Dementia is a progressive syndrome of global cognitive impairment with significant health and social care costs. Global prevalence is projected to increase, particularly in resource-limited settings. Recent policy changes in Western countries to increase detection mandates a careful examination of the diagnostic accuracy of neuropsychological tests for dementia.
To determine the diagnostic accuracy of the Montreal Cognitive Assessment (MoCA) at various thresholds for dementia and its subtypes.
We searched MEDLINE, EMBASE, BIOSIS Previews, Science Citation Index, PsycINFO and LILACS databases to August 2012. In addition, we searched specialised sources containing diagnostic studies and reviews, including MEDION (Meta-analyses van Diagnostisch Onderzoek), DARE (Database of Abstracts of Reviews of Effects), HTA (Health Technology Assessment Database), ARIF (Aggressive Research Intelligence Facility) and C-EBLM (International Federation of Clinical Chemistry and Laboratory Medicine Committee for Evidence-based Laboratory Medicine) databases. We also searched ALOIS (Cochrane Dementia and Cognitive Improvement Group specialized register of diagnostic and intervention studies). We identified further relevant studies from the PubMed 'related articles' feature and by tracking key studies in Science Citation Index and Scopus. We also searched for relevant grey literature from the Web of Science Core Collection, including Science Citation Index and Conference Proceedings Citation Index (Thomson Reuters Web of Science), PhD theses and contacted researchers with potential relevant data.
Cross-sectional designs where all participants were recruited from the same sample were sought; case-control studies were excluded due to high chance of bias. We searched for studies from memory clinics, hospital clinics, primary care and community populations. We excluded studies of early onset dementia, dementia from a secondary cause, or studies where participants were selected on the basis of a specific disease type such as Parkinson's disease or specific settings such as nursing homes.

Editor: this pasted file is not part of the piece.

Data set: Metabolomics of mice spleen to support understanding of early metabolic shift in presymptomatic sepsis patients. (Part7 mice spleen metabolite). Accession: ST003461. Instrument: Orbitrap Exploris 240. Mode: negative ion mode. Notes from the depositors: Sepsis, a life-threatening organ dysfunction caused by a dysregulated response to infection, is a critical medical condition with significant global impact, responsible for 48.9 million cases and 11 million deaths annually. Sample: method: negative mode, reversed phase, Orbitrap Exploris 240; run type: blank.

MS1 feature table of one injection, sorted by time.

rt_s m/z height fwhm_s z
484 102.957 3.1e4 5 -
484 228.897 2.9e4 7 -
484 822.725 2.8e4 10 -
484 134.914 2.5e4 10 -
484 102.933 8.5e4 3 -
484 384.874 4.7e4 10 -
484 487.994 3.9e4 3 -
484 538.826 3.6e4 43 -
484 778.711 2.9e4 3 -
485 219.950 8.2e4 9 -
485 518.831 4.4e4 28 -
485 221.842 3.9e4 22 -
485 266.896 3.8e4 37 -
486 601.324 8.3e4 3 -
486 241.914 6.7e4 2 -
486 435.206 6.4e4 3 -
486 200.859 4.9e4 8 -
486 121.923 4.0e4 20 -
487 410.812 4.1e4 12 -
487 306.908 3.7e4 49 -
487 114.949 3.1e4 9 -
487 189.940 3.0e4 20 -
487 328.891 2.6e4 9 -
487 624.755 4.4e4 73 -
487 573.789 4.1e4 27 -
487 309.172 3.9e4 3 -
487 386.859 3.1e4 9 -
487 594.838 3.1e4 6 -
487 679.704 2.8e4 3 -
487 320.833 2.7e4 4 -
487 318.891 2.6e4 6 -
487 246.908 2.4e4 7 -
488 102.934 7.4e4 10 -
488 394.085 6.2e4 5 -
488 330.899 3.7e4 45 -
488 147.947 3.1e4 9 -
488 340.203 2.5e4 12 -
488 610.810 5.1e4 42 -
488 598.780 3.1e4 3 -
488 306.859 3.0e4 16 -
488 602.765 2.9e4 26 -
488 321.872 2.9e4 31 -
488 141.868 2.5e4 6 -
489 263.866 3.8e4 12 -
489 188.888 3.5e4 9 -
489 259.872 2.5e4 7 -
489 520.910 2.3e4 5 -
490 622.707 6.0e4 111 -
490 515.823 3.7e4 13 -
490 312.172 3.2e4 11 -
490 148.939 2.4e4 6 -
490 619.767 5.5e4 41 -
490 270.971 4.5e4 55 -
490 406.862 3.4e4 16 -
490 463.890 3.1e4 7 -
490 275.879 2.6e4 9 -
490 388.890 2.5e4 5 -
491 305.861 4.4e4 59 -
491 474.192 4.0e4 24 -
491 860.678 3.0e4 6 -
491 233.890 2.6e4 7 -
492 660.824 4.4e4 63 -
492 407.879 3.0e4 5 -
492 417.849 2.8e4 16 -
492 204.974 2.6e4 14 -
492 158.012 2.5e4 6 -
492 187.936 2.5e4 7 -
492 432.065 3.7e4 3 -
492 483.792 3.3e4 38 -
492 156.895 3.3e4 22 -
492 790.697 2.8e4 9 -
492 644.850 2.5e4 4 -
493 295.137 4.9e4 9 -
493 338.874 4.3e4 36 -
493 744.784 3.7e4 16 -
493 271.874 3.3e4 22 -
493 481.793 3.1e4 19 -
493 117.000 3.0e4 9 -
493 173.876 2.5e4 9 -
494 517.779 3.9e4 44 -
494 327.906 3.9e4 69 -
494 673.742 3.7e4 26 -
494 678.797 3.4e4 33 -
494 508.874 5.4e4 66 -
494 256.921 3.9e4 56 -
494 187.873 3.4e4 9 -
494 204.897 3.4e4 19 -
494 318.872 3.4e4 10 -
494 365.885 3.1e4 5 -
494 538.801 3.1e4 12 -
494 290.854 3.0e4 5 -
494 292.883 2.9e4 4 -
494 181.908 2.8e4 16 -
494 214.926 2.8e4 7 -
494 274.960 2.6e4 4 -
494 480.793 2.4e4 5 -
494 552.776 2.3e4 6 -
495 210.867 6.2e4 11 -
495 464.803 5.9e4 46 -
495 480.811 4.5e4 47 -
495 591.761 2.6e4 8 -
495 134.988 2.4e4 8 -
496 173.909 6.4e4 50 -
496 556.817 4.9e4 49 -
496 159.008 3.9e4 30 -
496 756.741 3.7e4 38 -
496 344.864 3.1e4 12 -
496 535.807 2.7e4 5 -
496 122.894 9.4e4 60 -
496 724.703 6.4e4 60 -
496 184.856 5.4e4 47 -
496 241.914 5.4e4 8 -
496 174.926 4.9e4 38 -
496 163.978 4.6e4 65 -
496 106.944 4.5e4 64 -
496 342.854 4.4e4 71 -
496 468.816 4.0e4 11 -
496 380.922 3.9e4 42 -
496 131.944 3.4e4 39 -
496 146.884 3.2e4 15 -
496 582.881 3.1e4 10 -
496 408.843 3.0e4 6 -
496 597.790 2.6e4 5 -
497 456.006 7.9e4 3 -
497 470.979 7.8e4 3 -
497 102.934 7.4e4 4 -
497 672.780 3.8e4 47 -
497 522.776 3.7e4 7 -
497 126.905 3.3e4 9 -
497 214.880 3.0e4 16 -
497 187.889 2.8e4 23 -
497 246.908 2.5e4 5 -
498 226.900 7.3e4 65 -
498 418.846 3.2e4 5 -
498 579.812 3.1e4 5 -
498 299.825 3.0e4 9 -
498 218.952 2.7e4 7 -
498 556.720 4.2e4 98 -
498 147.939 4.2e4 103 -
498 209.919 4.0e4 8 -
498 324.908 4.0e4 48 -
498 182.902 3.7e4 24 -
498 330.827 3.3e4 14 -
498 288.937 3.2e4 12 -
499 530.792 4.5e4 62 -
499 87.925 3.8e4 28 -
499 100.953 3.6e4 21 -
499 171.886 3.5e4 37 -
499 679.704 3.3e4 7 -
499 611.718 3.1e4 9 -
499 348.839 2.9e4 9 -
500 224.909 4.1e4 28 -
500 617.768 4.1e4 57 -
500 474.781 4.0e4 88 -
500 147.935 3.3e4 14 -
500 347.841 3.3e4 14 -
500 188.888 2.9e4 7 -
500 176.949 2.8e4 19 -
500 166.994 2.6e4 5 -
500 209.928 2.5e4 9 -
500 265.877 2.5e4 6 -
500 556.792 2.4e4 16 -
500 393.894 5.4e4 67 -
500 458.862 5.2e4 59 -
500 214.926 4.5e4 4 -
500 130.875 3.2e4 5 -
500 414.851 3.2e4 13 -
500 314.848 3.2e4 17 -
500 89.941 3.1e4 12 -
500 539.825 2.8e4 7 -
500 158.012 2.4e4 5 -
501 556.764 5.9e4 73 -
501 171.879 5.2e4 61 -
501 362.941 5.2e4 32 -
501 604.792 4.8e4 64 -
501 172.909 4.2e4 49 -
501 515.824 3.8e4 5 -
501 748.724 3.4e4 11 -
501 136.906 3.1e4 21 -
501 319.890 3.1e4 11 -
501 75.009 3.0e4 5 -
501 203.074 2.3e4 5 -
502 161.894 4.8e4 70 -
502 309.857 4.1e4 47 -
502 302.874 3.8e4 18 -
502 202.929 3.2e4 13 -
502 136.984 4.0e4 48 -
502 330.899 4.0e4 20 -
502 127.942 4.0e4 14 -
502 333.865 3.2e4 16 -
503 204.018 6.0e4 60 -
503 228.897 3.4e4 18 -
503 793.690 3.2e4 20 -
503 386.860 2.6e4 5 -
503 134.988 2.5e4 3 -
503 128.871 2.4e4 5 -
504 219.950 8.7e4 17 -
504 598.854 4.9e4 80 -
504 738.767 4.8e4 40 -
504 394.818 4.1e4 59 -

We extracted dementia study prevalence and dichotomised test positive/test negative results with thresholds used to diagnose dementia. This allowed calculation of sensitivity and specificity if not already reported in the study. Study authors were contacted where there was insufficient information to complete the 2x2 tables. We performed quality assessment according to the QUADAS-2 criteria.Methodological variation in selected studies precluded quantitative meta-analysis, therefore results from individual studies were presented with a narrative synthesis.
Seven studies were selected: three in memory clinics, two in hospital clinics, none in primary care and two in population-derived samples. There were 9422 participants in total, but most of studies recruited only small samples, with only one having more than 350 participants. The prevalence of dementia was 22% to 54% in the clinic-based studies, and 5% to 10% in population samples. In the four studies that used the recommended threshold score of 26 or over indicating normal cognition, the MoCA had high sensitivity of 0.94 or more but low specificity of 0.60 or less.
The overall quality and quantity of information is insufficient to make recommendations on the clinical utility of MoCA for detecting dementia in different settings. Further studies that do not recruit participants based on diagnoses already present (case-control design) but apply diagnostic tests and reference standards prospectively are required. Methodological clarity could be improved in subsequent DTA studies of MoCA by reporting findings using recommended guidelines (e.g. STARDdem). Thresholds lower than 26 are likely to be more useful for optimal diagnostic accuracy of MoCA in dementia, but this requires confirmation in further studies.